Envy and Other Sins – Syndicate Bristol, 12/03

The best thing about Propaganda, indeed the redeeming feature, is that it pulls enough PR weight to draw in some big name…people, to do stuff.  I say people since its normally members of bands, doing DJ sets, rather than playing, with their brothers.  Which is nice.  So it was surprising when, as I batted away hands from my drink, (at the other end of which invariably lurked sinister 6ft 3 men with electric black hair), men took the stage!  Not drunks, but men!  Men with guitars!  And waistcoats!

Looking over my furtively scribbled notes (texted, rather.  This is 2008 after all), I  got an idea of what I was thinking, at least at the time.  The tone was ‘Prog’, with allusions towards Pink Floyd, but really more like Interpol due to the noticeable lack of heroin.  Maybe even the Teenagers, thanks to their soft vocals.

The problem is, that these notes are my only strong feelings about them.  A disconcerting mixture is a venue which, frankly, would be a rival to the Academy if it needed to be, in terms of size, and a band that sound like they’re experimenting with some new instruments.  Conventionally referred to as guitars.

There just wasn’t a substance behind it!  There was no oomph, no punch, no je-ne-sais-quois.  Maybe they were overwhelmed after a long string of supporting The Hoosiers, maybe their Sound Engineer left his drink unattended and was at the command of ‘Stuart’ in a quiet cubicle somewhere, or maybe they’re just not very loud.  Images that come to mind are watching a building collapse, wondering when its all going to go down at once.  Warmed Over Chili Peppers, rather than Red Hot.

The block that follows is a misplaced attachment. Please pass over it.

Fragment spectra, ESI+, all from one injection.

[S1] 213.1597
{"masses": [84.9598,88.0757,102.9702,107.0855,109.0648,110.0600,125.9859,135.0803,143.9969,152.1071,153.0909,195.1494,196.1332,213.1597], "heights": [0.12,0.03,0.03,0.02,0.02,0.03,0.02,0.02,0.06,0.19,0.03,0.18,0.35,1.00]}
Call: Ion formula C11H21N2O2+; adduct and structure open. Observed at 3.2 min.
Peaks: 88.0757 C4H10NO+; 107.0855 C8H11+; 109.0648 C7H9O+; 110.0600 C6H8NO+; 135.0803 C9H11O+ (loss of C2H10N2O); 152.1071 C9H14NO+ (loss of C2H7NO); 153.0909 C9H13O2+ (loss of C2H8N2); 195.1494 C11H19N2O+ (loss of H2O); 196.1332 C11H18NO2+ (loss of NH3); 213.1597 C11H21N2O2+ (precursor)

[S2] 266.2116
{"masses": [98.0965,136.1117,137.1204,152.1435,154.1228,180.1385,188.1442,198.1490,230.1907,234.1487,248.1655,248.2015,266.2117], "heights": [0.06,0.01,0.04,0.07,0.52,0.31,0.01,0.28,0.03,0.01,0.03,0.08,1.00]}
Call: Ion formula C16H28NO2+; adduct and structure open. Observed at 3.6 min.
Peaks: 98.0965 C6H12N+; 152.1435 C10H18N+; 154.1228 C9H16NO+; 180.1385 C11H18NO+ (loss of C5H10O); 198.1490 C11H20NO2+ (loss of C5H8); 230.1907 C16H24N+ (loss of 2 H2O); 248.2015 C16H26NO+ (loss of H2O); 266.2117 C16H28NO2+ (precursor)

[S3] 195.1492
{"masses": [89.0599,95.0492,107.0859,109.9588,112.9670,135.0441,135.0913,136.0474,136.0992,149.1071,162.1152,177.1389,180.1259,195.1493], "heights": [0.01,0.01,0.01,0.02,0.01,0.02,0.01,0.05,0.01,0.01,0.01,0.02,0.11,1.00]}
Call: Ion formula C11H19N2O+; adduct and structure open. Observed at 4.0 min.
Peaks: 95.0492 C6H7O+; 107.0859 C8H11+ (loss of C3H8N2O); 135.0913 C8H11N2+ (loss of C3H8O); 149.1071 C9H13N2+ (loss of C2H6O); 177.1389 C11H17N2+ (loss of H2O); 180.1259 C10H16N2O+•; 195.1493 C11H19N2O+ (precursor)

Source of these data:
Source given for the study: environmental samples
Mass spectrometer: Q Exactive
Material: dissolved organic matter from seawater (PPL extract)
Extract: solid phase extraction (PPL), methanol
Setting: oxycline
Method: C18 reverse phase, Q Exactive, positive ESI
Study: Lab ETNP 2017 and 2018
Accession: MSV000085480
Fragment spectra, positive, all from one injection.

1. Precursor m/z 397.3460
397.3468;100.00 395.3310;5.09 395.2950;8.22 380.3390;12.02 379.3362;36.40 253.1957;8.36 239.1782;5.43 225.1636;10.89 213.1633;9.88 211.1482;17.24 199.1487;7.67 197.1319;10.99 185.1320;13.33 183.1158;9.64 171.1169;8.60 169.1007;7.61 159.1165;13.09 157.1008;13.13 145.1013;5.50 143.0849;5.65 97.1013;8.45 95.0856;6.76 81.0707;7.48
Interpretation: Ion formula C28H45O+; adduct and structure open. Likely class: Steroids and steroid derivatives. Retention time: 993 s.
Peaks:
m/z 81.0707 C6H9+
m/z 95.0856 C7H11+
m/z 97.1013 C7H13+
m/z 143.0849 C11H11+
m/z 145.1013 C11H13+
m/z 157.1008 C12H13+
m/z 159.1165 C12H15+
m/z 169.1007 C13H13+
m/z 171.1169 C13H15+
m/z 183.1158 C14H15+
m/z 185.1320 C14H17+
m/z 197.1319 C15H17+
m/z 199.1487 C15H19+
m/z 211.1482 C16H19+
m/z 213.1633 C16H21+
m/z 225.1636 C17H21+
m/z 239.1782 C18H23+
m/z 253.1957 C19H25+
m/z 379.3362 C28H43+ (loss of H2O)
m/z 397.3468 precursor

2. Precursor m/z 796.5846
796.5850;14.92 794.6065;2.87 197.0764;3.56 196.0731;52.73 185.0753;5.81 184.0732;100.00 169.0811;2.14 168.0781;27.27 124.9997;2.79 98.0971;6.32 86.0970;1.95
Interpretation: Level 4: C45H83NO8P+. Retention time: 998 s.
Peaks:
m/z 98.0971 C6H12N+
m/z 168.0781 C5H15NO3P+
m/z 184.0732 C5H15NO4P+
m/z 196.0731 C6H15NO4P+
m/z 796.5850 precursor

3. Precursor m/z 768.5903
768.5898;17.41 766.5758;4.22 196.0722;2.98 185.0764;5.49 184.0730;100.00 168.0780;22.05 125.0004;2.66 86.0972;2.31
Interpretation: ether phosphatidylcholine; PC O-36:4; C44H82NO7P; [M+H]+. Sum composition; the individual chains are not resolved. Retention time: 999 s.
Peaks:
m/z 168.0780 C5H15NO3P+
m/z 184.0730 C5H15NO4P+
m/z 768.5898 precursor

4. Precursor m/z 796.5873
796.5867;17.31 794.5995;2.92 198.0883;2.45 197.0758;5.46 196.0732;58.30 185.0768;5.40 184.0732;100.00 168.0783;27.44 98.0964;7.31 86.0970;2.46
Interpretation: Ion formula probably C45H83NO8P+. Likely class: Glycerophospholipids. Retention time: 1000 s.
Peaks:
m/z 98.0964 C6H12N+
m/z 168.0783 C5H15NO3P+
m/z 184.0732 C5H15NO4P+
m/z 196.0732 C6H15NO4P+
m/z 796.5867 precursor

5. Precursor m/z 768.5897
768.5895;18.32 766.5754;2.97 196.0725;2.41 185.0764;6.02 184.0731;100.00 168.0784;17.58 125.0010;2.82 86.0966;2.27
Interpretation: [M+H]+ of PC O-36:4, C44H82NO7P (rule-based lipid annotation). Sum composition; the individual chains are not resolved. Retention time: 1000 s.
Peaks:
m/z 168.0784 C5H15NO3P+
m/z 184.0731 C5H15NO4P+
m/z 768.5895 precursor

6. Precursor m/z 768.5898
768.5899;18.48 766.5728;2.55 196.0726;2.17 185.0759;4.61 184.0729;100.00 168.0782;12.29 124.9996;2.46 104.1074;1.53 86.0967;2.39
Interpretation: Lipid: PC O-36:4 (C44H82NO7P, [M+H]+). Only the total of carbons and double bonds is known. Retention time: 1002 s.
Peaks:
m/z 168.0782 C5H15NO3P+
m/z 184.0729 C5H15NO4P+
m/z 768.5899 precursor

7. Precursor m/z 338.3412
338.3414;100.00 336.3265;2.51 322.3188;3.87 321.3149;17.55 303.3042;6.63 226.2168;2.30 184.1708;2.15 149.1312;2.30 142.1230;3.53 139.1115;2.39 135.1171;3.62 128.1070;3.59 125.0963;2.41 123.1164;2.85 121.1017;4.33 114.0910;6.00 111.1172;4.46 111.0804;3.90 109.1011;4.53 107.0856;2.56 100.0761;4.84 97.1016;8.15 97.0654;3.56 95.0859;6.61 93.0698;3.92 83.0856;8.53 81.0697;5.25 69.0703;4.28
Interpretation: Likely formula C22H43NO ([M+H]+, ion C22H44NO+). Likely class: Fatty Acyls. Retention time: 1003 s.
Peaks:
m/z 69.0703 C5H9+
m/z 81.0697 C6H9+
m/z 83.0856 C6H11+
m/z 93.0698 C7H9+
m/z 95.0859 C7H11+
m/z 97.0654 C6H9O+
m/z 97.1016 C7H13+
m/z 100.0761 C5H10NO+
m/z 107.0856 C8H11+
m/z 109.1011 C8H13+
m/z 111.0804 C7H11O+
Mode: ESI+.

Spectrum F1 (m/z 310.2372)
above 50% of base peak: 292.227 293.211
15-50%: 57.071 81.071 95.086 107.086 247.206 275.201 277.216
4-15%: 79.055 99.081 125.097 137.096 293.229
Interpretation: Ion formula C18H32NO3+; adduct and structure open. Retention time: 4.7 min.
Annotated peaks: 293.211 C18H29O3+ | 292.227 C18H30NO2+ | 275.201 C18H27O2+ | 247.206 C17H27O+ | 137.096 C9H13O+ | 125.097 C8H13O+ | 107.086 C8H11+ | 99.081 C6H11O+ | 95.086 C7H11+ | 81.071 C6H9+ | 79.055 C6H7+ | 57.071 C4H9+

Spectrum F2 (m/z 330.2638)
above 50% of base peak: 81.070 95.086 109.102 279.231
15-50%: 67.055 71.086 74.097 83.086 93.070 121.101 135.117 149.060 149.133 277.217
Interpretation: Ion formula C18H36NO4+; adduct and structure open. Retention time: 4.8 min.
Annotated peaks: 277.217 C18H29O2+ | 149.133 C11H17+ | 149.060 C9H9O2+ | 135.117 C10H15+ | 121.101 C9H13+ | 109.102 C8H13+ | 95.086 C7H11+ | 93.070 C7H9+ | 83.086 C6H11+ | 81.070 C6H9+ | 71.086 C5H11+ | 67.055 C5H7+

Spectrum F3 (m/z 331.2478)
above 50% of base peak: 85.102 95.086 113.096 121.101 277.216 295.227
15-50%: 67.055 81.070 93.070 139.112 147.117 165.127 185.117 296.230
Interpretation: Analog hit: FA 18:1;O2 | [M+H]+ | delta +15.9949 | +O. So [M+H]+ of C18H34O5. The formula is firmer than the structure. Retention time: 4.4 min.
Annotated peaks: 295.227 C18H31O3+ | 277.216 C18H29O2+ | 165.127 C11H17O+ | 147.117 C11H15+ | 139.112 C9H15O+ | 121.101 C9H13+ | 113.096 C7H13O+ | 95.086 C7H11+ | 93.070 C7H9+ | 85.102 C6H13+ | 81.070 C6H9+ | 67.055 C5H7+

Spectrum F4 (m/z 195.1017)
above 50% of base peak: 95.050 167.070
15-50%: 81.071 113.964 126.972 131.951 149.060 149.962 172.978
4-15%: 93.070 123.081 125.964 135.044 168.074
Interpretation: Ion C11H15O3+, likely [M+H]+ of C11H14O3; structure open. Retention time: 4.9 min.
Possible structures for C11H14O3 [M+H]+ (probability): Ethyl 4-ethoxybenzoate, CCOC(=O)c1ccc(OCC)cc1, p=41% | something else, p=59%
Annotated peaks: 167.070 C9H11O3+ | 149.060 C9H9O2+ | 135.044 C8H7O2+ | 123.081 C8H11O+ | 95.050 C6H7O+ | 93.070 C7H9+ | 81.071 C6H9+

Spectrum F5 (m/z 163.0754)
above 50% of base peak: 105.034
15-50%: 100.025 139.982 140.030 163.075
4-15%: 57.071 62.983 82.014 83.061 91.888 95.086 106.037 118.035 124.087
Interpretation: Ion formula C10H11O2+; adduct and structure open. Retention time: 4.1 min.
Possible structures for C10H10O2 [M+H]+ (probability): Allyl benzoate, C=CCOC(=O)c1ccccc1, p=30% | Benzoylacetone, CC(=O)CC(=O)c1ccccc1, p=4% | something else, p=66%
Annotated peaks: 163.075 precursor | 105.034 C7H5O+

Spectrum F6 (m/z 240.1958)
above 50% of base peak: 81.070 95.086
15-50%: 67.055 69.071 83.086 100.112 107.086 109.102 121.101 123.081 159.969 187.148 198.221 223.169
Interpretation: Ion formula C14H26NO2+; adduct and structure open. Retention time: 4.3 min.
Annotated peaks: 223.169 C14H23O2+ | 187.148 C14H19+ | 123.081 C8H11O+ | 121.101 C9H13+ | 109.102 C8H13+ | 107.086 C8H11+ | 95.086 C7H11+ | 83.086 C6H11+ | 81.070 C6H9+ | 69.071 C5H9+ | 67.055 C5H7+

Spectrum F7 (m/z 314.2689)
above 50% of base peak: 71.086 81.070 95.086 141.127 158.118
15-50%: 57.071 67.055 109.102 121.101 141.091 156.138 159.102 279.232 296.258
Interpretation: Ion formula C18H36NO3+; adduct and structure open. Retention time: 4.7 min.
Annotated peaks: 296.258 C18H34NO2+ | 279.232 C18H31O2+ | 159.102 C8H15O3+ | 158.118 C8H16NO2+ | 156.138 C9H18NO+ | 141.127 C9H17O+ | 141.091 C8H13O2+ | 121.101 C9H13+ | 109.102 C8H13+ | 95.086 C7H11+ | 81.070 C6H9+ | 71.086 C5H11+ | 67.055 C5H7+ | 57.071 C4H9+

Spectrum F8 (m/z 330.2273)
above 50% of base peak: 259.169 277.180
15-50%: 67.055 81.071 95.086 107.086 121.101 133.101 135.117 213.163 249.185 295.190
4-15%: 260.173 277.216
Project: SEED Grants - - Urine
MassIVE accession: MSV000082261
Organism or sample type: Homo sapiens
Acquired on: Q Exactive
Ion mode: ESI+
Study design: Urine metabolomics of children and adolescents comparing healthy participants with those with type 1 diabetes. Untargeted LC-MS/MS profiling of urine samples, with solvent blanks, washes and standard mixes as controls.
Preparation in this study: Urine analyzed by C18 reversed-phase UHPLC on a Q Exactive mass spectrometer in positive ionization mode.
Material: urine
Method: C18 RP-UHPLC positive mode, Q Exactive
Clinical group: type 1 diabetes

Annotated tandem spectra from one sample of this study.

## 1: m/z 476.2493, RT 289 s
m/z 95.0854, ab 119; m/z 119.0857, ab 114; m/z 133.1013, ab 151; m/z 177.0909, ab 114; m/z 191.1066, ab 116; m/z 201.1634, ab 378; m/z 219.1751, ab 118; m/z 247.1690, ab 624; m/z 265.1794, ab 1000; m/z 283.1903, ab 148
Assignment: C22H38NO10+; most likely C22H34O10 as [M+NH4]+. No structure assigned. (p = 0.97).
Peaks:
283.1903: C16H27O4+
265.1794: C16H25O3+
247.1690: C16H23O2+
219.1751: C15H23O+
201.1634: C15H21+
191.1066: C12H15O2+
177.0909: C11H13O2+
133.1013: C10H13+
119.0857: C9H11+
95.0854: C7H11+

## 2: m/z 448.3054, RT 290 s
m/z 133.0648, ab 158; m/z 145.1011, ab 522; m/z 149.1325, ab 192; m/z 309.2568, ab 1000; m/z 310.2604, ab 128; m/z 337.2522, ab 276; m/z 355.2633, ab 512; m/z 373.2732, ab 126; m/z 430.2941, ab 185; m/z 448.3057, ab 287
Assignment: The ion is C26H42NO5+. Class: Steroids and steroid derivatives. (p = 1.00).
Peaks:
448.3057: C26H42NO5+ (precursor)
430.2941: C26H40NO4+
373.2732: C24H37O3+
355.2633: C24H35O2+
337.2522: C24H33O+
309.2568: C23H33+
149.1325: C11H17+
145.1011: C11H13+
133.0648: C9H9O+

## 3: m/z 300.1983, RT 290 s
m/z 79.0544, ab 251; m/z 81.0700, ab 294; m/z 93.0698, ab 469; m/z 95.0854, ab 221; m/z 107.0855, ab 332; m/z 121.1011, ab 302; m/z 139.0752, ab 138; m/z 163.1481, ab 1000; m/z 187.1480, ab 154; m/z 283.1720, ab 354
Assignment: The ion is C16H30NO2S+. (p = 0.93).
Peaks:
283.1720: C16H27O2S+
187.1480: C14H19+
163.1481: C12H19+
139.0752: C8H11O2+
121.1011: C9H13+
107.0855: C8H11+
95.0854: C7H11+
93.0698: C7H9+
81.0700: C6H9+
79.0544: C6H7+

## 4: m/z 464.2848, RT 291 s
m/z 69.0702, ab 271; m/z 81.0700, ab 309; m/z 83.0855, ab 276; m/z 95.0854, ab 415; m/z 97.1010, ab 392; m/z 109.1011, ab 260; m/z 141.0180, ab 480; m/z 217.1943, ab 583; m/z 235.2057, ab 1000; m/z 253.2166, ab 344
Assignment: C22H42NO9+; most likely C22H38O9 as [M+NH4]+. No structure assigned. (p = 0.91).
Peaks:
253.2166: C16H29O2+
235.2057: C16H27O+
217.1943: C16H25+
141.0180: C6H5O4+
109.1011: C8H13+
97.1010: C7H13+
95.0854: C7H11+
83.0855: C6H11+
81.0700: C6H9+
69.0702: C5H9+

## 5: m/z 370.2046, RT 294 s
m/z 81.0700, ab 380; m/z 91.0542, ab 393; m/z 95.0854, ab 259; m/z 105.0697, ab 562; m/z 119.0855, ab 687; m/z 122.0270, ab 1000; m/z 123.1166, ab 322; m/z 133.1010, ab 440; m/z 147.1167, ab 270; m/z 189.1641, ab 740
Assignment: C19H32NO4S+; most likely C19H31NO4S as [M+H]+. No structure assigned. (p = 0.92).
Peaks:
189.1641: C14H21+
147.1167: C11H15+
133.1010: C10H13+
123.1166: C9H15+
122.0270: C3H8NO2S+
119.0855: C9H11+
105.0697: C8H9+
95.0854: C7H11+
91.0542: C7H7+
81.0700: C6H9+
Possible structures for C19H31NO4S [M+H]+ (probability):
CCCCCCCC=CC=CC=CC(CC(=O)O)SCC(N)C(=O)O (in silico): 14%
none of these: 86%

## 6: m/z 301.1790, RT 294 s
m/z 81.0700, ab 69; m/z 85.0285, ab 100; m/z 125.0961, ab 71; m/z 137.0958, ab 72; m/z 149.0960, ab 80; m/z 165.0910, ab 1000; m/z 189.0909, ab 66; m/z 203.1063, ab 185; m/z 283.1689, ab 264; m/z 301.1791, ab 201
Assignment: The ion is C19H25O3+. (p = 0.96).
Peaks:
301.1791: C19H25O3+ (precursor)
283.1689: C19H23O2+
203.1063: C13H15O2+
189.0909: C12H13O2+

The vocalist had clearly mastered the indie diphthong , and the bassist stuck out as extraordinarily good.  But what was lacking, and this will always, always be the point of live music, is the melody.  There was no tune, nothing to hook you and lay baby alien song eggs in your mind.  Pleasantly generic; or, to put it another way, nothing more than an evolved form of background static.  I never thought I’d be waiting for Big Dan to come back on, but I was.
But then…

I probably don’t have the right to say anything.  I didn’t prepare myself, and maybe they’re better than I was letting myself believe.  Their Myspace was, I hate to say, far more fruitful.  I didn’t think of the Hoosiers until I saw them as their supporting act, and that was probably missing the link that stopped me ‘getting’ them.  So their single should do well, probably (see below).  But then, I didn’t like Kate Nash, and similar acts have pulled me around.  Having to like the band before you like the band isn’t the right state of affairs, no matter how you look at it.

At least DJ Dan played RATM afterwards.  The comic relief of comparing British indie kids to that French mosh pit was enough to cheer me up plenty.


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